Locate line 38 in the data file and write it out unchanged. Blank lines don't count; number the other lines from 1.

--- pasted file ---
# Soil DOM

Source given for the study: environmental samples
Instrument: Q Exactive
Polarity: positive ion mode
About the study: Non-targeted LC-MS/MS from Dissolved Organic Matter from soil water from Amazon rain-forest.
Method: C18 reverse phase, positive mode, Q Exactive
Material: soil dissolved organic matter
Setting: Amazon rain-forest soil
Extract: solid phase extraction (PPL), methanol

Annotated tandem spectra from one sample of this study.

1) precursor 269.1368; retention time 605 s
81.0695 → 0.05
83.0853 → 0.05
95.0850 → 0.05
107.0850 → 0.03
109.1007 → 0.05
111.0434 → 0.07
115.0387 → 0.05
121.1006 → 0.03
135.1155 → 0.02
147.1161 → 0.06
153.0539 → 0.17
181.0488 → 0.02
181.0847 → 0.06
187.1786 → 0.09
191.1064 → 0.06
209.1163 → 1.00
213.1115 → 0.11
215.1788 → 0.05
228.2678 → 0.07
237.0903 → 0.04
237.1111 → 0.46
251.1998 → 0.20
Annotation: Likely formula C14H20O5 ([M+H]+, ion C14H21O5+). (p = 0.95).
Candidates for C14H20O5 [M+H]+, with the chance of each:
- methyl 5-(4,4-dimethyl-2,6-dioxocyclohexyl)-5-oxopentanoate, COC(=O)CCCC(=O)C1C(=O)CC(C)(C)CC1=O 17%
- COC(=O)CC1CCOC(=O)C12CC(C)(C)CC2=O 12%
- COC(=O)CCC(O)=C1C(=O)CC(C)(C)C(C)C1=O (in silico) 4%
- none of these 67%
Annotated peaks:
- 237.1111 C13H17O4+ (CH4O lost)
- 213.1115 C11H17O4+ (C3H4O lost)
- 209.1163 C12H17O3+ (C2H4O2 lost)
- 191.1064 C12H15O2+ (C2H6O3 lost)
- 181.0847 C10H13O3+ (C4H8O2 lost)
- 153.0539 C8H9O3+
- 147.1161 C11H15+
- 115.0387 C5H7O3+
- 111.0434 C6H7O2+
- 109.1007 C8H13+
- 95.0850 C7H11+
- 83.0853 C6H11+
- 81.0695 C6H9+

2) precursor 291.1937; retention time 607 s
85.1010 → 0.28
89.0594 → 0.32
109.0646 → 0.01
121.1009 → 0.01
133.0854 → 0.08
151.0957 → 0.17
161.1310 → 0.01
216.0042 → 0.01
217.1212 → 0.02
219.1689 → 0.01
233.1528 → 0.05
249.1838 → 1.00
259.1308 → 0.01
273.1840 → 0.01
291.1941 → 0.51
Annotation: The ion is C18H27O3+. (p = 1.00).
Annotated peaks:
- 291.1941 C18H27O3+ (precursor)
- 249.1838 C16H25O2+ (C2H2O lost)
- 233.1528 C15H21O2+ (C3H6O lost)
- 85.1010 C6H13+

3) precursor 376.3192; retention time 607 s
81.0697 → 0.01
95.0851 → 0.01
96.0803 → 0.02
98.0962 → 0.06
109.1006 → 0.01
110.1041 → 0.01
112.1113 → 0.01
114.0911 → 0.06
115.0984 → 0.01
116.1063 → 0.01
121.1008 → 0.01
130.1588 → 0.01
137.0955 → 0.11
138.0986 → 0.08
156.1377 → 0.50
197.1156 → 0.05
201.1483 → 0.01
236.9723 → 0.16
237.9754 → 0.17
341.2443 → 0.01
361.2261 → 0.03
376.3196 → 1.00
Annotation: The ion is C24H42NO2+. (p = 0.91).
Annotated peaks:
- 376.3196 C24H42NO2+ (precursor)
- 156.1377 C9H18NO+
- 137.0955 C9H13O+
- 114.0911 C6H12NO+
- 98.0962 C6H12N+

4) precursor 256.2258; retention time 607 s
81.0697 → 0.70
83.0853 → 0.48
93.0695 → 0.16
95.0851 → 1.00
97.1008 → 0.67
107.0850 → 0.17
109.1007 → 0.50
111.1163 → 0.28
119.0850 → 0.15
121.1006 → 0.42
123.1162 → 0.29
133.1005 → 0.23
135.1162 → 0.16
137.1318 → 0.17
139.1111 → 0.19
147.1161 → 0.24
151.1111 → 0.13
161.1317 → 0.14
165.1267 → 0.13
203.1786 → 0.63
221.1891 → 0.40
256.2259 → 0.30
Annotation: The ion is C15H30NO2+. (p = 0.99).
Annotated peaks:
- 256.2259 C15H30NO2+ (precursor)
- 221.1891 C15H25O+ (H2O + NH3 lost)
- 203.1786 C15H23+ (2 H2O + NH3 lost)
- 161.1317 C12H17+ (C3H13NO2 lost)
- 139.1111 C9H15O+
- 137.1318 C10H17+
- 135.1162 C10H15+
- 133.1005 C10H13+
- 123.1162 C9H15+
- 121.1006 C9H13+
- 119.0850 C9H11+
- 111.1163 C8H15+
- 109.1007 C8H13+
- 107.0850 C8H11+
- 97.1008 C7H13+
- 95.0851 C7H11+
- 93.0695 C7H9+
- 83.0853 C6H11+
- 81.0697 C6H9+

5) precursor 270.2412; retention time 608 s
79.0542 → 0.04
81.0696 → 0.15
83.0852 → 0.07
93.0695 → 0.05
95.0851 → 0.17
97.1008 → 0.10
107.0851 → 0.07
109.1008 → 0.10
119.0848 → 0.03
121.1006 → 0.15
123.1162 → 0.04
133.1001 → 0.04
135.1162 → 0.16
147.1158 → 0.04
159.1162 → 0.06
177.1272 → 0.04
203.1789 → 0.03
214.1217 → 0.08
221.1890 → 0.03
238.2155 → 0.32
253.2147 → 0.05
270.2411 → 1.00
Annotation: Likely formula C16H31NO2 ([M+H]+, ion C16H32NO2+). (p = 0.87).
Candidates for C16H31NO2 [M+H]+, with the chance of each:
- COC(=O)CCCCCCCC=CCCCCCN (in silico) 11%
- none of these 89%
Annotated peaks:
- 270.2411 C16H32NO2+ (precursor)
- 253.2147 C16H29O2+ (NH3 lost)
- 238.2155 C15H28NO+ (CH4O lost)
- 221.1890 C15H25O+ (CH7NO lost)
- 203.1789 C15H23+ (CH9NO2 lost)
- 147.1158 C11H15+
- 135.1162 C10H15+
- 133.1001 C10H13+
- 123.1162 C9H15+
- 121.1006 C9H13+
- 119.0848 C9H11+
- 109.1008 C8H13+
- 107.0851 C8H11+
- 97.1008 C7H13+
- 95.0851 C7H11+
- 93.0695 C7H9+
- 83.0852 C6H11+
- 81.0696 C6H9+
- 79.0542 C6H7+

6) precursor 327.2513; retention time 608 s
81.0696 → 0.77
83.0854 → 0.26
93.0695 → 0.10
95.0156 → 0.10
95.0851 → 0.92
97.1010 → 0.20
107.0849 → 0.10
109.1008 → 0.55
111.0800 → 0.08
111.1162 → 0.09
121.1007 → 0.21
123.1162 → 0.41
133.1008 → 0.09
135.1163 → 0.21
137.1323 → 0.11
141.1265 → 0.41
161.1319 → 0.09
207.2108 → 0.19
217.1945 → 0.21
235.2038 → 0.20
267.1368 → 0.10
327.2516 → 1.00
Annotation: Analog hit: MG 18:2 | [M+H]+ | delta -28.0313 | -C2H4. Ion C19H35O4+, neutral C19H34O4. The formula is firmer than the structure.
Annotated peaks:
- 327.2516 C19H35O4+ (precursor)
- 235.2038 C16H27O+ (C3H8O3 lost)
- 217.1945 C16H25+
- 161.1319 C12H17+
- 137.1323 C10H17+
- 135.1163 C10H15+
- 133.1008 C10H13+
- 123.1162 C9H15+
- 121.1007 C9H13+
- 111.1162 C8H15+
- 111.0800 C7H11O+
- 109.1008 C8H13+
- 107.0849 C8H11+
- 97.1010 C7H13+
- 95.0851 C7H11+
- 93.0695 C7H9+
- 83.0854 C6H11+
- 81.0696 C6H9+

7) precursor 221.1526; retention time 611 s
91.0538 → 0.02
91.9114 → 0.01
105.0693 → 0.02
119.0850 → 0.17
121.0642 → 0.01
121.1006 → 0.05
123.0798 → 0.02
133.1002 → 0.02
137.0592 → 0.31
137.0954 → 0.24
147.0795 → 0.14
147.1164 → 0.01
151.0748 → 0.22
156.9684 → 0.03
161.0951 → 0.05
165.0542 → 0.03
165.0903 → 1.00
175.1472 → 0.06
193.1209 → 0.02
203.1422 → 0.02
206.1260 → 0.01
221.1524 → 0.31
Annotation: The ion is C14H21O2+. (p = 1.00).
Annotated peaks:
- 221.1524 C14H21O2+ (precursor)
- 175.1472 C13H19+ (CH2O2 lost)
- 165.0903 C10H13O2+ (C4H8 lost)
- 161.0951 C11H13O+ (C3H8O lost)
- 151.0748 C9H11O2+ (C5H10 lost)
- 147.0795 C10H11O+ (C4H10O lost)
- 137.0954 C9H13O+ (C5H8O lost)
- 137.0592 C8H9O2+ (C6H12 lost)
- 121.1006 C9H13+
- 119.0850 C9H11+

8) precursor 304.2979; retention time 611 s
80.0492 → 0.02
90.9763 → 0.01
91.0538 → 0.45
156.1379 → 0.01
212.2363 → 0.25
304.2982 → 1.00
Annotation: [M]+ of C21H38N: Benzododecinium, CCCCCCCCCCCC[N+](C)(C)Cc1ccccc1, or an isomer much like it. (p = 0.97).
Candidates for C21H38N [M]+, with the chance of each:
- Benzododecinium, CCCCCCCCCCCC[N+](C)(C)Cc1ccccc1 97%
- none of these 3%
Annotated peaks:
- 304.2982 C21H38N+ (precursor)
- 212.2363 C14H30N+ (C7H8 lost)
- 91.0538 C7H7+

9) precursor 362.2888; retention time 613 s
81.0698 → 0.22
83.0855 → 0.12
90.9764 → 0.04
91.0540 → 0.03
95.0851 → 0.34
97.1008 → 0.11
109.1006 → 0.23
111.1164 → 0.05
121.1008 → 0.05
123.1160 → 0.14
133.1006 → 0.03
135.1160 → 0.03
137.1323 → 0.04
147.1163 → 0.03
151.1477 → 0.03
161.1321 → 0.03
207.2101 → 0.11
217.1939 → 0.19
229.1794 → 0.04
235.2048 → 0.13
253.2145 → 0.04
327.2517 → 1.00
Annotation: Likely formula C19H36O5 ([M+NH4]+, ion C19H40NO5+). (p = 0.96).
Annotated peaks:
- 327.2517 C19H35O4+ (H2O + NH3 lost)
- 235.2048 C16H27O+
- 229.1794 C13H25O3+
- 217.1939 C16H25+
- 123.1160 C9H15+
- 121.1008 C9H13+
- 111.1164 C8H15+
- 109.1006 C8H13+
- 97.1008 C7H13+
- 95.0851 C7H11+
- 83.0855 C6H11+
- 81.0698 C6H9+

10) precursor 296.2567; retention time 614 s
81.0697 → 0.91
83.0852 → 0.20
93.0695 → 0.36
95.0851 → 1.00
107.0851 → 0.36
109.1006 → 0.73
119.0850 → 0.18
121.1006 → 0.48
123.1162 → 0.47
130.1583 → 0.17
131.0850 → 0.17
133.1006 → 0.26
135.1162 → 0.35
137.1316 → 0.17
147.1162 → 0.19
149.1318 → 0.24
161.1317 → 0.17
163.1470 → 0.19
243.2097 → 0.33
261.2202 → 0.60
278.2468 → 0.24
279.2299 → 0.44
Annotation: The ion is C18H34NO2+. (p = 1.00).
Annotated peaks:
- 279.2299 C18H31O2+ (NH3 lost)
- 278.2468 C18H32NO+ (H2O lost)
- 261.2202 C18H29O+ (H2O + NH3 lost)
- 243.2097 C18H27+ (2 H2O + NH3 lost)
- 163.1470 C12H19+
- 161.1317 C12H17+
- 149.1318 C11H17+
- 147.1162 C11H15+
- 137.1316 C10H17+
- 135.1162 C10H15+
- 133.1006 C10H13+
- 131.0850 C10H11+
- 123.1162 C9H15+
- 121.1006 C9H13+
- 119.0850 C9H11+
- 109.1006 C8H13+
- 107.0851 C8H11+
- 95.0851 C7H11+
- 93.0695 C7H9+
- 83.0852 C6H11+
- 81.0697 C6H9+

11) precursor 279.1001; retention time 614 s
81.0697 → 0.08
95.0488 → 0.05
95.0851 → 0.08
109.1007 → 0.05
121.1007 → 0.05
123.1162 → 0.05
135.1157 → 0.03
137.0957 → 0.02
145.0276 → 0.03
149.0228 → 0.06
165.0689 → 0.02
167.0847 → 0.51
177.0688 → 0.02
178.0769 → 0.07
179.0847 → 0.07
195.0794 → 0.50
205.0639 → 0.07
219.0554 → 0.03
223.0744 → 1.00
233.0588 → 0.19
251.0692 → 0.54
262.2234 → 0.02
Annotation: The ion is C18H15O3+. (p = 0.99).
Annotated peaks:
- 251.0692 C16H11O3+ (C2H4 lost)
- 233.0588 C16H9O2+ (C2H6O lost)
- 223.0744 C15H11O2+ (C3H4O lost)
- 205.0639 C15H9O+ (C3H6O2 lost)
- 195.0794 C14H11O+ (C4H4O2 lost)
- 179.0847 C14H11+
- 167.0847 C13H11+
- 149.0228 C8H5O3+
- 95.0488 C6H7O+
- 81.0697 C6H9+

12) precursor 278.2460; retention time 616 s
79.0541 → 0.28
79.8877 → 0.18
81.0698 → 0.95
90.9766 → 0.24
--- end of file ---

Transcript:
- COC(=O)CCC(O)=C1C(=O)CC(C)(C)C(C)C1=O (in silico) 4%